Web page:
Oommen Chandy: A mass leader who emerged from student politics

Ever since he cut his political teeth as a KSU activist, Chandy had remained active in moulding several young leaders through the party's student outfit.
Oommen Chandy having a light moment with A K Antony and K M Mani. (File | EPS)
Oommen Chandy having a light moment with A K Antony and K M Mani. (File | EPS)

KOCHI: KSU, KSU, Vayalar Ravi, A K Antony, Oommen Chandy chernu nayikkum prasthanam (KSU, KSU, Vayalar Ravi, A K Antony, Oommen Chandy will lead the movement) was the famous slogan resonated across the campuses in the state in the 1960s. Oommen Chandy, who started his political career as KSU unit secretary at St. George High School, Puthupally in Kottayam, infused a powerful and unique voice to the student outfit with his style of functioning. 

He is one of the prominent Congress leaders who grew up through KSU and has a unique stature as a mass leader in the state's political arena. While Vayalar Ravi and A K Antony shifted their political base to New Delhi, Oommen Chandy was always interested to remain rooted in Kerala, and its politics.

Ever since he cut his political teeth as a KSU activist, Chandy had remained active in moulding several young leaders through the party's student outfit. Party's new generation leaders such as P C Vishnunath, T Sidhique and Shafi Parambil, who were handpicked by Chandy during their student politics days, are now among the most vocal legislators in the present Kerala assembly.  

From a unit functionary, Oommen Chandy was later elevated to the post of state president of KSU in 1967 with the blessings of Antony and Vayalar Ravi. He took charge of the outfit from Antony and during his two-year-long tenure, he played a decisive role in building KSU as one of the biggest student organization in the state.

Oommen Chandy himself recalled many times, the 'Orana Samaram' organized by the KSU attracted him to the organization and he jumped into the protest. In 1958, a year after the formation of KSU, the then Communist government under EMS hiked the concession boat fare for students from one anna (six paise) to 10 paise in the Kuttanad waterways. The KSU launched a strike against the fare hike, the Orana Samaram (one-anna strike).

Oommen Chandy was among the student leaders like MA John, Vayalar Ravi, and AK Antony who led the strike, which the police tried to suppress it with brute force. 'Orana Samaram' remains the first successful student strike in Kerala and shaped the political careers of several future leaders -- AK Antony, Vayalar Ravi and Oommen Chandy, two of them becoming the Chief Minister of the state. It was also seen as the precursor for the Vimochana Samaram (Liberation Struggle), which led to the dismissal of the EMS government in 1959.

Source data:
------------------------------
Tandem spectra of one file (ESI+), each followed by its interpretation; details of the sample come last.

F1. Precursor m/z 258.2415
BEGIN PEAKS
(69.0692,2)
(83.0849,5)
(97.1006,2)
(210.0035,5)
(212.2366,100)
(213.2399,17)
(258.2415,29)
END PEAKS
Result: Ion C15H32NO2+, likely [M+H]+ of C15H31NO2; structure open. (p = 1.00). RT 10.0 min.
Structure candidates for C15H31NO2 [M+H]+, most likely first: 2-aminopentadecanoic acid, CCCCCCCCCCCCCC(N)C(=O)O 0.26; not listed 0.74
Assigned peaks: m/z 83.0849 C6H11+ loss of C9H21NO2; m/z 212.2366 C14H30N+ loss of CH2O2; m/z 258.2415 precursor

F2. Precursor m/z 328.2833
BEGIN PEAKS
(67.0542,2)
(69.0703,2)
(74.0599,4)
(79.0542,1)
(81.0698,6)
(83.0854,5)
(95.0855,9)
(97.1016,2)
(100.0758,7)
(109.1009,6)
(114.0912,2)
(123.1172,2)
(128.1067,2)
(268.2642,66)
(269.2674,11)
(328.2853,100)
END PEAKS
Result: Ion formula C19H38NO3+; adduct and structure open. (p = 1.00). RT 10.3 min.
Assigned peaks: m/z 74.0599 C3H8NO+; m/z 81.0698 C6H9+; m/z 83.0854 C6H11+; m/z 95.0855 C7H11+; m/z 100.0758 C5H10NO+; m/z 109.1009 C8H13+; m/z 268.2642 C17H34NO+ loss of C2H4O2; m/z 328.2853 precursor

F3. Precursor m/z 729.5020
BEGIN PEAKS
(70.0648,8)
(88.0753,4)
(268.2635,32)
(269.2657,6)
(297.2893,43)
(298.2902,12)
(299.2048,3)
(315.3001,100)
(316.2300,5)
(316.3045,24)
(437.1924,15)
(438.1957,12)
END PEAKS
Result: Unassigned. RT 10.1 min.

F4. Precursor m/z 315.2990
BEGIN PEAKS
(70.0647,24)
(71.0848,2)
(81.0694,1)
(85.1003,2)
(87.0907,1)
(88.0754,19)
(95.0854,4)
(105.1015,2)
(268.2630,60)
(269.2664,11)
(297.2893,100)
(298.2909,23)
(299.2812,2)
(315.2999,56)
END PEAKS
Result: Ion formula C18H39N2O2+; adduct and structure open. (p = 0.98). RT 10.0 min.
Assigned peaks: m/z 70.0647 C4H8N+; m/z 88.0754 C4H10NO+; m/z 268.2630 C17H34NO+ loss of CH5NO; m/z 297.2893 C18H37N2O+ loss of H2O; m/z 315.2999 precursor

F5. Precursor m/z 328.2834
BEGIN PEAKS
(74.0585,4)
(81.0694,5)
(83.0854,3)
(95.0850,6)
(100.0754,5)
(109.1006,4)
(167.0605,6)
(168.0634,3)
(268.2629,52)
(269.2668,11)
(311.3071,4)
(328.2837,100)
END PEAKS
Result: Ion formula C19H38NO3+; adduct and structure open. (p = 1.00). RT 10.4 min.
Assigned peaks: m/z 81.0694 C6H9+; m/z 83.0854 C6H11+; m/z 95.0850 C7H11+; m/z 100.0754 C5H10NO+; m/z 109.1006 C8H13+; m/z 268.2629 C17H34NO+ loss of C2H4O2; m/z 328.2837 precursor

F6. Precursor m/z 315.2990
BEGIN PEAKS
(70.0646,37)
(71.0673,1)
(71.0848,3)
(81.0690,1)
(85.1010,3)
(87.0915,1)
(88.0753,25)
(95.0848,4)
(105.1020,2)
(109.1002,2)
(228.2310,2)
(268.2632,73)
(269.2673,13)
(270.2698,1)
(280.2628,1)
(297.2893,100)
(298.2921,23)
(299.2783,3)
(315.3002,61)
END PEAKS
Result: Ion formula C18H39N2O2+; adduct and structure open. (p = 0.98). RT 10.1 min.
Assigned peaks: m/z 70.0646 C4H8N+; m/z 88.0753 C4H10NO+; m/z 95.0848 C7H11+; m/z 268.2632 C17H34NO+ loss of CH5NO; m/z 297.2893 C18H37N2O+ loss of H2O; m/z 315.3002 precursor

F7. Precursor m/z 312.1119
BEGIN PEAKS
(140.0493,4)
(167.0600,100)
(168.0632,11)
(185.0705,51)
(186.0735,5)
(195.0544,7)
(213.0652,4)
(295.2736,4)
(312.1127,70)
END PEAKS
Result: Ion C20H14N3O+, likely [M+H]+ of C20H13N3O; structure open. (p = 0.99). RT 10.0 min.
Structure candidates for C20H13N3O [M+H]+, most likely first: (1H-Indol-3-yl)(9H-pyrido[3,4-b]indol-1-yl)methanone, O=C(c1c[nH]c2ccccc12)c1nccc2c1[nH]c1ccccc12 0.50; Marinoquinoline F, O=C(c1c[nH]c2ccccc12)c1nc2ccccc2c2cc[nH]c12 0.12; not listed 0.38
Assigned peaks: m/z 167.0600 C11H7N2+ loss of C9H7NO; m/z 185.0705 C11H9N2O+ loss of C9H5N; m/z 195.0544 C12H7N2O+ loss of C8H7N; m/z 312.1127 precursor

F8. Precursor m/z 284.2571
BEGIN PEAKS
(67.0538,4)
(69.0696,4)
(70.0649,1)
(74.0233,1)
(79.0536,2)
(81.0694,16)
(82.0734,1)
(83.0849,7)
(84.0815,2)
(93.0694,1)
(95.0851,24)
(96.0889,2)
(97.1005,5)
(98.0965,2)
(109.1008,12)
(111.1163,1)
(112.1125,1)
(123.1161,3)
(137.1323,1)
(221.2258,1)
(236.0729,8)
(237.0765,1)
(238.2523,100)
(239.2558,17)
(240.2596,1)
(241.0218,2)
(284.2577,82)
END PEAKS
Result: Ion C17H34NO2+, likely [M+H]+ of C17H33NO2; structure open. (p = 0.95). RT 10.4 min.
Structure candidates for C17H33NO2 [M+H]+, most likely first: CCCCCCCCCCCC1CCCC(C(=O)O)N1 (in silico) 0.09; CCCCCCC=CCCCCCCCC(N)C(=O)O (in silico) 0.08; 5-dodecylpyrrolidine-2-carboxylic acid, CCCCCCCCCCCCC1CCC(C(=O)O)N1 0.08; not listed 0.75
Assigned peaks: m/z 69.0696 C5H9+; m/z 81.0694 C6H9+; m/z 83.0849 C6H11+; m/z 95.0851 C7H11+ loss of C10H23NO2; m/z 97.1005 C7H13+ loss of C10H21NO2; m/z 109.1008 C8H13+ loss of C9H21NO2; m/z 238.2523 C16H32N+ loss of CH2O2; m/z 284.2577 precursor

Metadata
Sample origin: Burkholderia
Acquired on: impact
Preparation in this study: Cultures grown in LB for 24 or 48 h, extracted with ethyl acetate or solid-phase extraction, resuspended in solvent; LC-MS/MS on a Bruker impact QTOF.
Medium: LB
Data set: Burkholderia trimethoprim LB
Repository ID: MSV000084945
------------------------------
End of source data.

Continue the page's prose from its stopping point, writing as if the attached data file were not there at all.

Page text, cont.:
The KSU leaders of that time recalled that he gave a different style of functioning to the student organization apart from calling strikes, agitations and union elections. "One of his decision was to launch a programme named Onathinu oru para nellu, (one para of rice during the time of Onam. Seven para equals one sack), which aimed at infusing a culture of farming among students. It was a strange thing at that time," said former minister Ramachandran Kadannappally.

Besides the support from the student community, parents and several others extended support to the initiative which intended to attain food self-sufficiency through farming. MKK Nair, the then MD of FACT provided the fertilizers for the farming. Oommen Chandy travelled across the state for conducting successfully this project, added Kadannappally, who was then general secretary of KSU. Kadannappally, who succeeded Chandy as KSU president, later shifted to the Left camp following the split in Congress.

The period in KSU during the time of Oommen Chandy is ever memorable in life, Forest Minister A  K Saseendran, who also served as KSU secretary along with Chandy, also said.

The youth leadership comprising Oommen Chandy emerged a powerful force in the resurgence of Congress during the late 1960s against the political dominance of CPM. In order to take advantage of this youth 'power' the Congress party allocated seats to five young turks in the 1970 elections. These constituencies were considered Left bastions and the chances for Congress candidates were slim.  Oomen Chandy (Puthupally), A C Shanmughadas (Balussery), N Ramakrishnan (Edakkad), Kottara Gopalakrishnan (Kottarakara) and A K Antony (Cherthala) were young leaders who had been entrusted the tough task of wresting the seats for the party.  

Surprisingly, and much to the delight of the Congress party, these youths kept the expectations of party leadership by winning all five seats. Oommen Chandy and Puthupally later became part of history. Significantly, another leader also entered the poll fray for the first time in the 1970 polls--Pinarayi Vijayan--who won from Koothuparambu.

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